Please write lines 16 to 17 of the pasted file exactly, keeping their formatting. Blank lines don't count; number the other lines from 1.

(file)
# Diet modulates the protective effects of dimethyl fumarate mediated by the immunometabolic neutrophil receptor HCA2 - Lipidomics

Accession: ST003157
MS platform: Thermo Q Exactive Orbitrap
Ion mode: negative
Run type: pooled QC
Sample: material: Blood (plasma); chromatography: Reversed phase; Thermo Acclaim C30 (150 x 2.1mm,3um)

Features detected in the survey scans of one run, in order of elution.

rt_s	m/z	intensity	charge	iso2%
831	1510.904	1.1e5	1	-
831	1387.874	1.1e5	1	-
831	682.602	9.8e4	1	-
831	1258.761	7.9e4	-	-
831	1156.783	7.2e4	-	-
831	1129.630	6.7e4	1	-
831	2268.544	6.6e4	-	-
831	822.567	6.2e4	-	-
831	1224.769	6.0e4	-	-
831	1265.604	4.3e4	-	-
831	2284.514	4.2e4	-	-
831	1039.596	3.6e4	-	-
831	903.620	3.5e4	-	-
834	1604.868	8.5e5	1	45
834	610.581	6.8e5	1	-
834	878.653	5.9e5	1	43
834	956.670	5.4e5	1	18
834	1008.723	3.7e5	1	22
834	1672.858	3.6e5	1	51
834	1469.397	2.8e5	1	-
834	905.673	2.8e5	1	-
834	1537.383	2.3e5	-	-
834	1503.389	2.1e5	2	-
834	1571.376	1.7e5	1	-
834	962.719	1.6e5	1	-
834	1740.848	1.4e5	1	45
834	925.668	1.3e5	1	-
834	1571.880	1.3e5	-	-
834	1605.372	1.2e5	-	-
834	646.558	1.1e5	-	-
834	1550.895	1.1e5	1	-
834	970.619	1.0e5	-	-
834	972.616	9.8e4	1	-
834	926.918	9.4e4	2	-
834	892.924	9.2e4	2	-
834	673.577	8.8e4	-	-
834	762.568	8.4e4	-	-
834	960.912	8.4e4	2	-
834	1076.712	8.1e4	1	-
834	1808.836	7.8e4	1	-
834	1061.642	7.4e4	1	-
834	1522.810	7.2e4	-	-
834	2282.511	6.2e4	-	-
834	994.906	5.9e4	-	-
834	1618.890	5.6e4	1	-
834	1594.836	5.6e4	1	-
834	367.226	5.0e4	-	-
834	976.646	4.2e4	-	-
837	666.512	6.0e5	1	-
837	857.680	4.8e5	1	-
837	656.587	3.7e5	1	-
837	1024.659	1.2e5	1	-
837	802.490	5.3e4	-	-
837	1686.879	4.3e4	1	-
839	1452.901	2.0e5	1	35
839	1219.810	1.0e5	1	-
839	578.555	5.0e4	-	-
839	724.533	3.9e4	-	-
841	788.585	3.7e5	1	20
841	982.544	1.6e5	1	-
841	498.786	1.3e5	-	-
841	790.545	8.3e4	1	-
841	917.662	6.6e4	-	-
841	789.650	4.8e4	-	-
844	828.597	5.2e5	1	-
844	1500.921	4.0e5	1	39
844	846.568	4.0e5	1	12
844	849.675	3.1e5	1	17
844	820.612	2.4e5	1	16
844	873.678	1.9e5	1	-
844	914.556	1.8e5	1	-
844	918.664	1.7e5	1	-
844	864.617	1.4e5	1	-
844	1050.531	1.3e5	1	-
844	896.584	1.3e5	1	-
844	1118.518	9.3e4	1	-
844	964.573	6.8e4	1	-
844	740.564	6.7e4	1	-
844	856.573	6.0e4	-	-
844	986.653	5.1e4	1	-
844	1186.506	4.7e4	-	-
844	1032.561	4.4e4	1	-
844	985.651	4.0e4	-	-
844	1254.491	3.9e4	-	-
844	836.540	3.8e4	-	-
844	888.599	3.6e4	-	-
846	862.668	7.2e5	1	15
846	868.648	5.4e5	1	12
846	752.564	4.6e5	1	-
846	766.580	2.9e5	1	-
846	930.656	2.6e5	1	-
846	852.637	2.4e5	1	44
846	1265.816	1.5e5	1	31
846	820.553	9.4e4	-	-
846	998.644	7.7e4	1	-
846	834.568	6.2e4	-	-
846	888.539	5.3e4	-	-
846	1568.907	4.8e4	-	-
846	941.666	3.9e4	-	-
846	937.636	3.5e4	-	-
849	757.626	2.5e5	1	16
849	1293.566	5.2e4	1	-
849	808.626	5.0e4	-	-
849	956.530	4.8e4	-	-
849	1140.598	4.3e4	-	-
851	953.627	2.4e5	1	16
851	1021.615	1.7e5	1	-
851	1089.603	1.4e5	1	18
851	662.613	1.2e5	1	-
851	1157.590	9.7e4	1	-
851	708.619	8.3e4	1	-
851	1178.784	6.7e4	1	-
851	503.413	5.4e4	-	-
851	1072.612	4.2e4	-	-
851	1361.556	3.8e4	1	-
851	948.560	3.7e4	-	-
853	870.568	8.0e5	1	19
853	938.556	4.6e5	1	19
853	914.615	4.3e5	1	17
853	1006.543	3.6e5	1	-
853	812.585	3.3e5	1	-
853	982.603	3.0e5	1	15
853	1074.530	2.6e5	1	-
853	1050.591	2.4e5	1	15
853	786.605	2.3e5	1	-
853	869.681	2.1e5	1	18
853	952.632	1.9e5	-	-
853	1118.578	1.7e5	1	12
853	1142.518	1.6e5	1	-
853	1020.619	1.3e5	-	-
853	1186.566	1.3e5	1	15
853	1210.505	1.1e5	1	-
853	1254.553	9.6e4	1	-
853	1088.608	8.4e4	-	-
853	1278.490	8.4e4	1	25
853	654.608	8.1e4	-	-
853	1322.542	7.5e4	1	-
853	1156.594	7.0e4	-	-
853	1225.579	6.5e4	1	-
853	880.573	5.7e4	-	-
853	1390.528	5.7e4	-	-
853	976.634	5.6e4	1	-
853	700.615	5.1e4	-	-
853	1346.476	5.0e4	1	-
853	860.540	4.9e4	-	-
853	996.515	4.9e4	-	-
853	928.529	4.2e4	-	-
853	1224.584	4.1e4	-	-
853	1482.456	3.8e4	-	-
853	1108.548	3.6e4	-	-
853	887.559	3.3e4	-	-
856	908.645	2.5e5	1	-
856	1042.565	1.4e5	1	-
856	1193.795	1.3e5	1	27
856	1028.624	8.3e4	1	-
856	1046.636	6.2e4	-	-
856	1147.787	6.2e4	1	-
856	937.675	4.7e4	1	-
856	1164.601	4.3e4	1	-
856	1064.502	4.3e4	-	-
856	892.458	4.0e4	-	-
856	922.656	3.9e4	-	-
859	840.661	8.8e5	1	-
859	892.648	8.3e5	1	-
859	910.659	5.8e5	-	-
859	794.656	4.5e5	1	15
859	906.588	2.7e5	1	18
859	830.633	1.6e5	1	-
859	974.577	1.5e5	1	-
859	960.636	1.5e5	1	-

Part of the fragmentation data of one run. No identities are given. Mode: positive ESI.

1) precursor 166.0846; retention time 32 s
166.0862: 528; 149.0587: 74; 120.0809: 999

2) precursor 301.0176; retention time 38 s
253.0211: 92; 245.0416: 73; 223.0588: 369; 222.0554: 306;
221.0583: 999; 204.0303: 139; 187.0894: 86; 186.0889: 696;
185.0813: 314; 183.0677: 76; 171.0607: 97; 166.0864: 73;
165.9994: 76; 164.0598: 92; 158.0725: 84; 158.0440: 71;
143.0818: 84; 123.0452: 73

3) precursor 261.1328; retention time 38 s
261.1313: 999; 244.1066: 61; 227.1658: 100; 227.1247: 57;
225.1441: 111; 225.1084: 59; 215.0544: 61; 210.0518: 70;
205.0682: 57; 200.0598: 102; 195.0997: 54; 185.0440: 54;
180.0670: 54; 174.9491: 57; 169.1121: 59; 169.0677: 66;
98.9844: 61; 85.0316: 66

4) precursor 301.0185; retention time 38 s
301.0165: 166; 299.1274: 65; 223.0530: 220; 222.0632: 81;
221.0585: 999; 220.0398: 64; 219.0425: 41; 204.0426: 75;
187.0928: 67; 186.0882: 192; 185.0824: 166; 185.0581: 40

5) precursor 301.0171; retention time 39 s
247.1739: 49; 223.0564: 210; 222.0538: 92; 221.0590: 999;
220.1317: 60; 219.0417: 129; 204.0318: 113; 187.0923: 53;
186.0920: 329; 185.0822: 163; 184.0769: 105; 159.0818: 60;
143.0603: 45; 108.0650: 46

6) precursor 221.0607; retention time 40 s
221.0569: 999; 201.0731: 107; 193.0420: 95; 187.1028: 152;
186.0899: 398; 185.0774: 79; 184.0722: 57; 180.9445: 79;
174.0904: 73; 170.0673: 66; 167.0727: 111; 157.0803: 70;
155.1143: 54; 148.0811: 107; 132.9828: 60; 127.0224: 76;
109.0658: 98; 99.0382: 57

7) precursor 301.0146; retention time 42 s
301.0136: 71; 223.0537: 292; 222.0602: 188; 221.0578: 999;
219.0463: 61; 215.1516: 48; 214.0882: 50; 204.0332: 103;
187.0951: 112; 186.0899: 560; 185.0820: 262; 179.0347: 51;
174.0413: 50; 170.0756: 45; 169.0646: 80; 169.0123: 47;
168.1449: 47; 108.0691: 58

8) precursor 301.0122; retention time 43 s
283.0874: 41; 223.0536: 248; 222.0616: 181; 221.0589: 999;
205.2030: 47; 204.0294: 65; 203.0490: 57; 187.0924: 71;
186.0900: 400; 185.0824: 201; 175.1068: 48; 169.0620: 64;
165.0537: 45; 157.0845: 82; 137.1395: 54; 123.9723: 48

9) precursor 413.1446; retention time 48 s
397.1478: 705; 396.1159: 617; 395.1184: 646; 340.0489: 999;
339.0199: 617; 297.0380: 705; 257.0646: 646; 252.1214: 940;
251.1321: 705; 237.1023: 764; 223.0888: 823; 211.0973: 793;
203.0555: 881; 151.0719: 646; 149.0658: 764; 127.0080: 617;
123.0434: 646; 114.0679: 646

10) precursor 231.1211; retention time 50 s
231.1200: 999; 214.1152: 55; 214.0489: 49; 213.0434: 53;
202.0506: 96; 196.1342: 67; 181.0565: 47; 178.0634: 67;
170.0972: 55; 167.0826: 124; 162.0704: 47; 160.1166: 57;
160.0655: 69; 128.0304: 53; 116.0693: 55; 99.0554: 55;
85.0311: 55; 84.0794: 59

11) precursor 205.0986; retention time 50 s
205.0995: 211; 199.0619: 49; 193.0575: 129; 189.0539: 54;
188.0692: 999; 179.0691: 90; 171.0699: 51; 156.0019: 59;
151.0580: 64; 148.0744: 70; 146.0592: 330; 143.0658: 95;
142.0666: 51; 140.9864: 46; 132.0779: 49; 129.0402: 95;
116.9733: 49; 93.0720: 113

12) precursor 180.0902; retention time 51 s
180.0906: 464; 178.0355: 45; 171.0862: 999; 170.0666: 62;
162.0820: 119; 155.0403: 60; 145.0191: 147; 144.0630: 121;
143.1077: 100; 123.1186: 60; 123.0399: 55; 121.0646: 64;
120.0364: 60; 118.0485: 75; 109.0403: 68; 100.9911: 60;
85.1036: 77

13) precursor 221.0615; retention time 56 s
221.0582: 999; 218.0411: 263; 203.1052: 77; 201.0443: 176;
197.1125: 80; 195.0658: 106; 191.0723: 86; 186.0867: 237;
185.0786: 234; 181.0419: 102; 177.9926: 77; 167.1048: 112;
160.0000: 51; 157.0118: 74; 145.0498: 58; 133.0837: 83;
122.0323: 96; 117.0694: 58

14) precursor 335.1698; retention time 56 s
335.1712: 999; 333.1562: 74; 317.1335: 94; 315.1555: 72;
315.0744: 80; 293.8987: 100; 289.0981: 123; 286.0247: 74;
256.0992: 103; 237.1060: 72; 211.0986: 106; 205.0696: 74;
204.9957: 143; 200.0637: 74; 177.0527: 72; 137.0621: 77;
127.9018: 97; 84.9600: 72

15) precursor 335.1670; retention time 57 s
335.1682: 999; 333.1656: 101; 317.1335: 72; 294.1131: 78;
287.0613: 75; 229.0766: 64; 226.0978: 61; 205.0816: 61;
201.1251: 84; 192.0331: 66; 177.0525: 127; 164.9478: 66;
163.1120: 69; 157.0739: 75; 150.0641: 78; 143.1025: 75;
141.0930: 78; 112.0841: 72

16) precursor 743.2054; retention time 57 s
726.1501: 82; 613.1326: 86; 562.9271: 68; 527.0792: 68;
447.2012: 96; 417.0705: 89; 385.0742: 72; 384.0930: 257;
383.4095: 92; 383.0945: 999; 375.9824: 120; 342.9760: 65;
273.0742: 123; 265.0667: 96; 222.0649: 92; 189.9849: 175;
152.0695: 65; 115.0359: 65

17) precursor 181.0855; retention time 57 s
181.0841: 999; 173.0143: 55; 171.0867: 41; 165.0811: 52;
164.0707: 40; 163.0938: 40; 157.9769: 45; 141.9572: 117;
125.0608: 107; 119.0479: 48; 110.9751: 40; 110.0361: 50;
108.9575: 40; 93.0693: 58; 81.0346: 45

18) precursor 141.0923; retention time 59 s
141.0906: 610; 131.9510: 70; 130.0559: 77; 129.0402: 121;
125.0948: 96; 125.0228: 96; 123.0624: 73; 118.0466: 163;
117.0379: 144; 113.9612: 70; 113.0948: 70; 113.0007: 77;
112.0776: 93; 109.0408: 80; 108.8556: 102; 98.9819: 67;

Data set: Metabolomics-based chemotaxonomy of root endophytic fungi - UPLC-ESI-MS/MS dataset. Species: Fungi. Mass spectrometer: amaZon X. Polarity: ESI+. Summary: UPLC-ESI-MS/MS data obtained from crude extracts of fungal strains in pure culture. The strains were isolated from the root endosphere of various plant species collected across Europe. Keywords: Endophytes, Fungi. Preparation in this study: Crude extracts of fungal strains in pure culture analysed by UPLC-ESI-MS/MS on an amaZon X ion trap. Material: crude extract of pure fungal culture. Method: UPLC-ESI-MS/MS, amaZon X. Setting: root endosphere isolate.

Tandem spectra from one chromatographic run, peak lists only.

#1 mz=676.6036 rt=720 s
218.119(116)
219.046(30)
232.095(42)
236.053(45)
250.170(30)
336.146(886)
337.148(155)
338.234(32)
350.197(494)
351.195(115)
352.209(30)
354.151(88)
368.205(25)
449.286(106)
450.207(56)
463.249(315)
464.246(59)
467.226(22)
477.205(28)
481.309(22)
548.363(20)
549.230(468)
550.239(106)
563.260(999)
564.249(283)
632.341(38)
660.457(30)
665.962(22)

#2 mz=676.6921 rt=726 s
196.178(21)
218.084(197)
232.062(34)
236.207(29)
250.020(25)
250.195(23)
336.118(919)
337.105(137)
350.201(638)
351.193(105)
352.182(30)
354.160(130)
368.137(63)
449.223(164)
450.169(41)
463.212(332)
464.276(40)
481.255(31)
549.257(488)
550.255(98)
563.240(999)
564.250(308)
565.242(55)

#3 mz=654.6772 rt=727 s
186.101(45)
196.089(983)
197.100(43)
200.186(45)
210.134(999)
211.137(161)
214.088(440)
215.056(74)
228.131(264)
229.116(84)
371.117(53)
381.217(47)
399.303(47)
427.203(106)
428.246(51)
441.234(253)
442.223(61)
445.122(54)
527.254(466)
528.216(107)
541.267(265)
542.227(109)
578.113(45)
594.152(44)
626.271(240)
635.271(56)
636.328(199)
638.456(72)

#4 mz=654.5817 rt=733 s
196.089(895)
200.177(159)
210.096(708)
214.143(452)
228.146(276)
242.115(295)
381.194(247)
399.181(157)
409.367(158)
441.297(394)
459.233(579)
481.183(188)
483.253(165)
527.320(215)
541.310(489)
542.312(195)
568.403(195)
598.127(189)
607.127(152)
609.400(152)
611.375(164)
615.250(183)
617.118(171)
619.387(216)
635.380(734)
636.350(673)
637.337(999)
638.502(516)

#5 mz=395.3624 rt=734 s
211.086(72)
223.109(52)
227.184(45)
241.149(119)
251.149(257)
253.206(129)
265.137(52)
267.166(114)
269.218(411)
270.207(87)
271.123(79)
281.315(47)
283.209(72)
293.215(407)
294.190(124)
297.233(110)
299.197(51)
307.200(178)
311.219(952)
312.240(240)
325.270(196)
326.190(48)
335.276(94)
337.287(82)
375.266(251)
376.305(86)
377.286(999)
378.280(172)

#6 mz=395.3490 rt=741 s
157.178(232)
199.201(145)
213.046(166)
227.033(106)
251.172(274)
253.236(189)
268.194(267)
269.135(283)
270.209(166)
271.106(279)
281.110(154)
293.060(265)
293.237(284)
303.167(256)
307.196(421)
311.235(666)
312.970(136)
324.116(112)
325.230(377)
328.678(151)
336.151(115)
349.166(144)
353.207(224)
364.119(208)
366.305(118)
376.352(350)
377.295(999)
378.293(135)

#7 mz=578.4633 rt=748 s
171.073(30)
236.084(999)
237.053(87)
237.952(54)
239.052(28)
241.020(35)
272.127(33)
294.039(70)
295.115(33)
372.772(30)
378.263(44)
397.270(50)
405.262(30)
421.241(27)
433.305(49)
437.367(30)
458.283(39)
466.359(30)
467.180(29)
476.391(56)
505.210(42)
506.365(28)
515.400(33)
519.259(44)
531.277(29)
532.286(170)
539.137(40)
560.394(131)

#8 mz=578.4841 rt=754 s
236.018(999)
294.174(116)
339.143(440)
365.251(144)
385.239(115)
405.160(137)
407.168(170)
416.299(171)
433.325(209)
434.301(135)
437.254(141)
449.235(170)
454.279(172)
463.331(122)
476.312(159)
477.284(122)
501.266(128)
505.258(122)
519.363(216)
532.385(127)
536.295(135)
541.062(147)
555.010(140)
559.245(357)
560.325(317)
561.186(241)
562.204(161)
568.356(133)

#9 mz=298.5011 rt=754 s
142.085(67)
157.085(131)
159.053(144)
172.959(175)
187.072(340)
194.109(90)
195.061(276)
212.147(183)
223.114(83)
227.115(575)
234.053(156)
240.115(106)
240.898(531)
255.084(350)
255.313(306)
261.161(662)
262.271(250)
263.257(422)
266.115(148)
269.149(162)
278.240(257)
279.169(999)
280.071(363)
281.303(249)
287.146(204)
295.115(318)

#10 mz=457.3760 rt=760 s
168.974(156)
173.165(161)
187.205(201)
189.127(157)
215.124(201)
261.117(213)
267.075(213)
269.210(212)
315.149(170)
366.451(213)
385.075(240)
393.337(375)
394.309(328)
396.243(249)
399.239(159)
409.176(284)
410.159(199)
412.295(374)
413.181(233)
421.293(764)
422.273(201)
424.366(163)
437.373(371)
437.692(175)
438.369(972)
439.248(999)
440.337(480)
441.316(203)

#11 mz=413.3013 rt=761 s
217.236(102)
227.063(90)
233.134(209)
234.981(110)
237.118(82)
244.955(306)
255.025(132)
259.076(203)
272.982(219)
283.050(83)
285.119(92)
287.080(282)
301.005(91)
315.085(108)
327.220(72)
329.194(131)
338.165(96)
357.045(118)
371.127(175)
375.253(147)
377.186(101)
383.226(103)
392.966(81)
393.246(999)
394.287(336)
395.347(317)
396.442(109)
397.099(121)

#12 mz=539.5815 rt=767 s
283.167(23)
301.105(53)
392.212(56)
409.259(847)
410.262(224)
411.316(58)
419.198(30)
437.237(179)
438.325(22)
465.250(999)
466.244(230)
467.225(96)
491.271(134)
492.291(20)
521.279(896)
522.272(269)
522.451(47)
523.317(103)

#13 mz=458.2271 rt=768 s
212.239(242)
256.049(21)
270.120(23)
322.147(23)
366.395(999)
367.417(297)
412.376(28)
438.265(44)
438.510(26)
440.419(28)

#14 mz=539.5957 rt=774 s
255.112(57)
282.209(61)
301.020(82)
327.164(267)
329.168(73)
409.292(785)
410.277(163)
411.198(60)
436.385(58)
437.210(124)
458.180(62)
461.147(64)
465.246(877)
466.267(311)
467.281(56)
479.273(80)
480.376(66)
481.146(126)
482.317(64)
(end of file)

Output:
831	822.567	6.2e4	-	-
831	1224.769	6.0e4	-	-